I wanted to restart the Gnome session to see if this helps, but of course, you cannot do this under Wayland, which happens to be another glorious modern-day technology designed to be complex and dev-friendly, much like systemd. I had to log out, chose Xorg, then logged back in, and the memory usage was now down to about 1.8 GB, and the system was actually usable. So I guess the fix still hasn't propagated from Gnome 3.30 down to this edition, or whatever. The fact this was allowed into an official release is like releasing a starved honey badger into an orphanage.
With brightness set to 50% and the battery charge at 80% max. capacity, the value of about 3 hours sounds quite impressive, because that translates into almost 4 hours for a fresh battery, which parallels some of the best results we had on this machine. But only 15 minutes into light to moderate usage, the value was down to about 1.5 hours at 85% charge (or roughly 65% original capacity). This means 2.5-3 hours at a stretch, but still better than most Ubuntus. I really wonder if anyone actually bothers working on power management, or if this turns out to be a magical twist of random luck.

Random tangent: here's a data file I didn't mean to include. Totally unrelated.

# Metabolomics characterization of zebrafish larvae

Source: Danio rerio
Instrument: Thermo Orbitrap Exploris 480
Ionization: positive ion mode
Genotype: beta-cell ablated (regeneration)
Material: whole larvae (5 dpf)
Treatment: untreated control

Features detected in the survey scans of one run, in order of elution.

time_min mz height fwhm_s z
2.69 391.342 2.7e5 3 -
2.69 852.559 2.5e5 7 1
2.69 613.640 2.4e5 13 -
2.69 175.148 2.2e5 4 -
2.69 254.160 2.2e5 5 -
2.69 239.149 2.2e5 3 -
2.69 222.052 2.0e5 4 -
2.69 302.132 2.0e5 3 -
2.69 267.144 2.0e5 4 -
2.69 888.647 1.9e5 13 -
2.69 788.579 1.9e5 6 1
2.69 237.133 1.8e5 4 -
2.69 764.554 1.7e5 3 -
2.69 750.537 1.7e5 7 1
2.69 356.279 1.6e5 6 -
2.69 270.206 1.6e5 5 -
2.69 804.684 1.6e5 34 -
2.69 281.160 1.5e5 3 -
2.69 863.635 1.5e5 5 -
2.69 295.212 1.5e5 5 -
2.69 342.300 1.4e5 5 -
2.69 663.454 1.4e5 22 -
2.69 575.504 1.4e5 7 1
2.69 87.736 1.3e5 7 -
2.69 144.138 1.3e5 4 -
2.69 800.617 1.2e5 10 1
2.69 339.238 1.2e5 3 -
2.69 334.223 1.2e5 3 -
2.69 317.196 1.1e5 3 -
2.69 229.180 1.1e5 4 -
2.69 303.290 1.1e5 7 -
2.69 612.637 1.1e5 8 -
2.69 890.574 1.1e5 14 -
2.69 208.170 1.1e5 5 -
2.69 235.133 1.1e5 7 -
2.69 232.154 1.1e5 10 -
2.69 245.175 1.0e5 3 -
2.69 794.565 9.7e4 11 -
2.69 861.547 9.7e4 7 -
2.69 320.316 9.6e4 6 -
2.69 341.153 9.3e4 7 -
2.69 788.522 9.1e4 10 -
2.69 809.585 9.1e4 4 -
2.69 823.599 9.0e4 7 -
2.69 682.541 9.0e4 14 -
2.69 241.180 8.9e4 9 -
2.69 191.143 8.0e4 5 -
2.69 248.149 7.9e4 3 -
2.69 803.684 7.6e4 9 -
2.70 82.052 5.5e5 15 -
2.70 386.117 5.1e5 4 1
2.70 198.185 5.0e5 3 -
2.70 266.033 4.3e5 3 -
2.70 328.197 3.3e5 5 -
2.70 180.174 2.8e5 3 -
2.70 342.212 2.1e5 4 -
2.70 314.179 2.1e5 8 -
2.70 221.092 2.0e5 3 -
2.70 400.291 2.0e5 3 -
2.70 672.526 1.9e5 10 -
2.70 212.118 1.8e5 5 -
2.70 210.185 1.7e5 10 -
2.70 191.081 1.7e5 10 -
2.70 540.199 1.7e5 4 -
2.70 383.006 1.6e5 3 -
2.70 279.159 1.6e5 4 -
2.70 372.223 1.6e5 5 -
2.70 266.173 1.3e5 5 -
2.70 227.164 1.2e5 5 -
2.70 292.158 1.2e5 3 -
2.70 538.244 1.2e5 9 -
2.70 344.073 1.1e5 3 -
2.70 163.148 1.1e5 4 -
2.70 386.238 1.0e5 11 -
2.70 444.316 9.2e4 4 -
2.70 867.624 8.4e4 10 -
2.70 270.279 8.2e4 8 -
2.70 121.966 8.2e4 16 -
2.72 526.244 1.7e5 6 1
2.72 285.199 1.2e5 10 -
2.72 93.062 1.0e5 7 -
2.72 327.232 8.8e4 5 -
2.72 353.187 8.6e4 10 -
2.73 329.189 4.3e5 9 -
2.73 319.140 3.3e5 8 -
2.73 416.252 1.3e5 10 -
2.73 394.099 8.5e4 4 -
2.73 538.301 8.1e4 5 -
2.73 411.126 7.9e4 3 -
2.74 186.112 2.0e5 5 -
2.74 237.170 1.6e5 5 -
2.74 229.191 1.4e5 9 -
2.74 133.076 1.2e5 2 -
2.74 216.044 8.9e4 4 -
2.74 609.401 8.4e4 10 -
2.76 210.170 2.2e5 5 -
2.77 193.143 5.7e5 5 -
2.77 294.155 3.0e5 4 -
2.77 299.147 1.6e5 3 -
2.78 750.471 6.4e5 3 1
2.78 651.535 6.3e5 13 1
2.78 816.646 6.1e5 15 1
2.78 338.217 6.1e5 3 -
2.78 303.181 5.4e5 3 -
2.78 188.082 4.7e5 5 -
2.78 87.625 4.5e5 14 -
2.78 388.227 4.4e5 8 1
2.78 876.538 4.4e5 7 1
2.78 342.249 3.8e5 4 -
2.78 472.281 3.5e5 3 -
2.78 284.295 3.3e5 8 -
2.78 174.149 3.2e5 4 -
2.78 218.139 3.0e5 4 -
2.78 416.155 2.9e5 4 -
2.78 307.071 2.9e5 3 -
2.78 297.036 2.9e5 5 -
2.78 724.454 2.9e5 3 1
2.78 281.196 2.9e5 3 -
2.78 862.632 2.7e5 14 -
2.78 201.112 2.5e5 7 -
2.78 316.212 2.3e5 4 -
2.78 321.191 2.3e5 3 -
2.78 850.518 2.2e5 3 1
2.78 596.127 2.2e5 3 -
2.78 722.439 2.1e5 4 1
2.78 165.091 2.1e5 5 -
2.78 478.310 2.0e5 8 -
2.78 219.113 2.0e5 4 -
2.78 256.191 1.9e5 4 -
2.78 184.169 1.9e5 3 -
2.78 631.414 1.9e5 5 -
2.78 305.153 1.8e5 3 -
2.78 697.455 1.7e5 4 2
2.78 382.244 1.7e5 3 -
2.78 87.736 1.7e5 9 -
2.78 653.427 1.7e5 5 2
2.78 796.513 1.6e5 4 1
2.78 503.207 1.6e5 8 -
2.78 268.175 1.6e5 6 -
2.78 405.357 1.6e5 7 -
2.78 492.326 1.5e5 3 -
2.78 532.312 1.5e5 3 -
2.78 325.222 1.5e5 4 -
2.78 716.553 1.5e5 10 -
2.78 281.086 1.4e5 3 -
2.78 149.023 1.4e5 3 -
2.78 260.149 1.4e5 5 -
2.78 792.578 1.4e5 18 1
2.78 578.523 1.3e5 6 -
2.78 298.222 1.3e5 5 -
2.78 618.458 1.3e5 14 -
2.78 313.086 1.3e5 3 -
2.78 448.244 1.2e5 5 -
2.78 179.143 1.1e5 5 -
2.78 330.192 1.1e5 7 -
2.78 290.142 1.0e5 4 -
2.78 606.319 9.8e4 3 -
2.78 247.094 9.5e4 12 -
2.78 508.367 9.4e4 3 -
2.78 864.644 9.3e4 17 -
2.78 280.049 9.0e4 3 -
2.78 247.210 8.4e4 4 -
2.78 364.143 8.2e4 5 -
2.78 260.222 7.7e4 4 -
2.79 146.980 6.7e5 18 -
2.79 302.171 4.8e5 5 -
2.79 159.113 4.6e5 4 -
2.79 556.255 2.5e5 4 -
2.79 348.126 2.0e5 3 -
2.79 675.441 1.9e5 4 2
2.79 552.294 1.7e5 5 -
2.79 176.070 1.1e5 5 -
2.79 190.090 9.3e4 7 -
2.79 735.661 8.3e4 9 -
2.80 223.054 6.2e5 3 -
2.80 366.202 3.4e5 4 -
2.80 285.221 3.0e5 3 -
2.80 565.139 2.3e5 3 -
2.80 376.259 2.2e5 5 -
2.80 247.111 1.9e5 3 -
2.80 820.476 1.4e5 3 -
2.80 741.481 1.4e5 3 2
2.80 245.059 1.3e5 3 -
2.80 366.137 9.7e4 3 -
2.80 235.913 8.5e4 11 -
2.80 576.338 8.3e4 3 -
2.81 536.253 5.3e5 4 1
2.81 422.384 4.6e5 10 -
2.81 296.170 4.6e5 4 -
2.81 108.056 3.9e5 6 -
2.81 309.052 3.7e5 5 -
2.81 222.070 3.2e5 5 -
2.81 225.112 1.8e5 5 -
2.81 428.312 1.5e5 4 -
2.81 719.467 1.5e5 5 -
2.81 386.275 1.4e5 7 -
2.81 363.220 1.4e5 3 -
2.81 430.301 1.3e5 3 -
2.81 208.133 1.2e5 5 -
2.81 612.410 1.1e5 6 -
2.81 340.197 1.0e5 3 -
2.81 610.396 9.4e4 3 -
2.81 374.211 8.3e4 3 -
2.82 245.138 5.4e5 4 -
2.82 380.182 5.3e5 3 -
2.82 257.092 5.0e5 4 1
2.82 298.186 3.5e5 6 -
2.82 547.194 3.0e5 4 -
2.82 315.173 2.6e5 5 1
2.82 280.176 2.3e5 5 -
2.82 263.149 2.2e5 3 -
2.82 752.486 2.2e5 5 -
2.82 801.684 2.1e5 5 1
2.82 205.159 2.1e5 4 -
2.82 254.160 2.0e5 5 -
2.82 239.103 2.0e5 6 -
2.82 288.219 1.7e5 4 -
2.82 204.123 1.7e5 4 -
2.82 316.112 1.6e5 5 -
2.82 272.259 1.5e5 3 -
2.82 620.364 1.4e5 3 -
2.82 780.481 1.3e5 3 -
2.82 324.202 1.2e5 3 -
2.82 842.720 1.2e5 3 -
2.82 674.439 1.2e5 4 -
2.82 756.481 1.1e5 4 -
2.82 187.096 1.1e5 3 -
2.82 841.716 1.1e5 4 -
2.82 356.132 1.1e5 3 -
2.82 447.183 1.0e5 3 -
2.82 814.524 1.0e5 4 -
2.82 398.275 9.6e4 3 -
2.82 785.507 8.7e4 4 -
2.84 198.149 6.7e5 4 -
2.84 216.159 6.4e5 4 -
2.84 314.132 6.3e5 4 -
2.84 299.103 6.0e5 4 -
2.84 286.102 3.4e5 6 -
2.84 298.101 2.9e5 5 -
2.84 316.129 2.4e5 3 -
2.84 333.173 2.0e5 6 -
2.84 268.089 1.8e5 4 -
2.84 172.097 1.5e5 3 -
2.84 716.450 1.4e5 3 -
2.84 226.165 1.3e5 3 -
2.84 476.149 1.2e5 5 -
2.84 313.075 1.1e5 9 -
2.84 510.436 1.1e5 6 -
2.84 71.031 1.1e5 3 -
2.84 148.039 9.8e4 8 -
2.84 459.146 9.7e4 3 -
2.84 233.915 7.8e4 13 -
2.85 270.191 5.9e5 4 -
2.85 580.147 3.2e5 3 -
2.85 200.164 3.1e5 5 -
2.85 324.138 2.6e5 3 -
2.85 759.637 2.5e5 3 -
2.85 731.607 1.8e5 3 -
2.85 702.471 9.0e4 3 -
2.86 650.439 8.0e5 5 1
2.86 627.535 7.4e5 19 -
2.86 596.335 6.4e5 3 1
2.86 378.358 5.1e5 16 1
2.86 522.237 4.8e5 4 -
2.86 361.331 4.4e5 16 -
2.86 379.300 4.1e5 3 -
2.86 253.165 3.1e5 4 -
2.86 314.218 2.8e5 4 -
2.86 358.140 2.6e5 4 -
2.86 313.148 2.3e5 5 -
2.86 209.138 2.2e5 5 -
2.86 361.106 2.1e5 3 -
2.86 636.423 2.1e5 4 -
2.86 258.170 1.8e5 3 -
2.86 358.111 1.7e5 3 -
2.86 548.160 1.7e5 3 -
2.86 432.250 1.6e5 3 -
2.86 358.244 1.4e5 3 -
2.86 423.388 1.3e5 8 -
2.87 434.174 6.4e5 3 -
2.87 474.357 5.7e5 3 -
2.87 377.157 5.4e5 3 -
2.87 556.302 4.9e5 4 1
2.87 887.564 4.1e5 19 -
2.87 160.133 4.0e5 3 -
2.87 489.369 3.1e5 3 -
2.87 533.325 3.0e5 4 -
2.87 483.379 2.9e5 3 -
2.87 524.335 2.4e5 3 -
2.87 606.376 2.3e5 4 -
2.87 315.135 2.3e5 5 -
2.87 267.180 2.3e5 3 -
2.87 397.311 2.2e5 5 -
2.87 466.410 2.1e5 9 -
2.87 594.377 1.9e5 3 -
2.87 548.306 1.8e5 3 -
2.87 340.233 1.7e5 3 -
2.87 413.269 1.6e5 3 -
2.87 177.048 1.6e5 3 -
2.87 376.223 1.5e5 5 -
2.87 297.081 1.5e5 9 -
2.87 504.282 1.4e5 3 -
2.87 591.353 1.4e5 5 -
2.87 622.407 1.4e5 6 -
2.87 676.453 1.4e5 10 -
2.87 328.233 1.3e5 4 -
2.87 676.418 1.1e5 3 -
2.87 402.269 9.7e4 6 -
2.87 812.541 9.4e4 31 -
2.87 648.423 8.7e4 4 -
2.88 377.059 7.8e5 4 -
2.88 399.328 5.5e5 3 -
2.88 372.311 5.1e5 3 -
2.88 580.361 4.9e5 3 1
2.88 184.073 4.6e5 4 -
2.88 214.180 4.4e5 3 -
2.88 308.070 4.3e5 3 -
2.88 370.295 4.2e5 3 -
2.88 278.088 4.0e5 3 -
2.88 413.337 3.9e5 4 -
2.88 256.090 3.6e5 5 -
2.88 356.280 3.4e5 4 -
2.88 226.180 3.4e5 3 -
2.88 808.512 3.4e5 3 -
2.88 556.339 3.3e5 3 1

Other observationsDespite memory leaks, awful performance and such, the laptop's disk was never hot, not even in the live session. I guess the Gnome environment is so inefficient that it doesn't even let the disk become the actual and expected bottleneck.
Gnome Software keeps refreshing every 10 seconds or so. Laggy and annoying. SELinux was quiet, and it did not intrude into the session, but there was an odd error in the messages here and there. Gnome Documents also segfaulted once.
[ 586.049189] gnome-documents: segfault at 8e28 ip 00007fc34be8a844 sp 00007ffdc5a4a028 error 4 in libmozjs-52.so.0.0.0[7fc34ba49000+bd4000]
[ 1434.738489] SELinux: Context
unconfined_u:unconfined_r:sandbox_t:s0-s0:c0.c1023 became invalid (unmapped).
[ 1435.829775] SELinux: Context system_u:unconfined_r:sandbox_t:s0-s0:c0.c1023 became invalid (unmapped).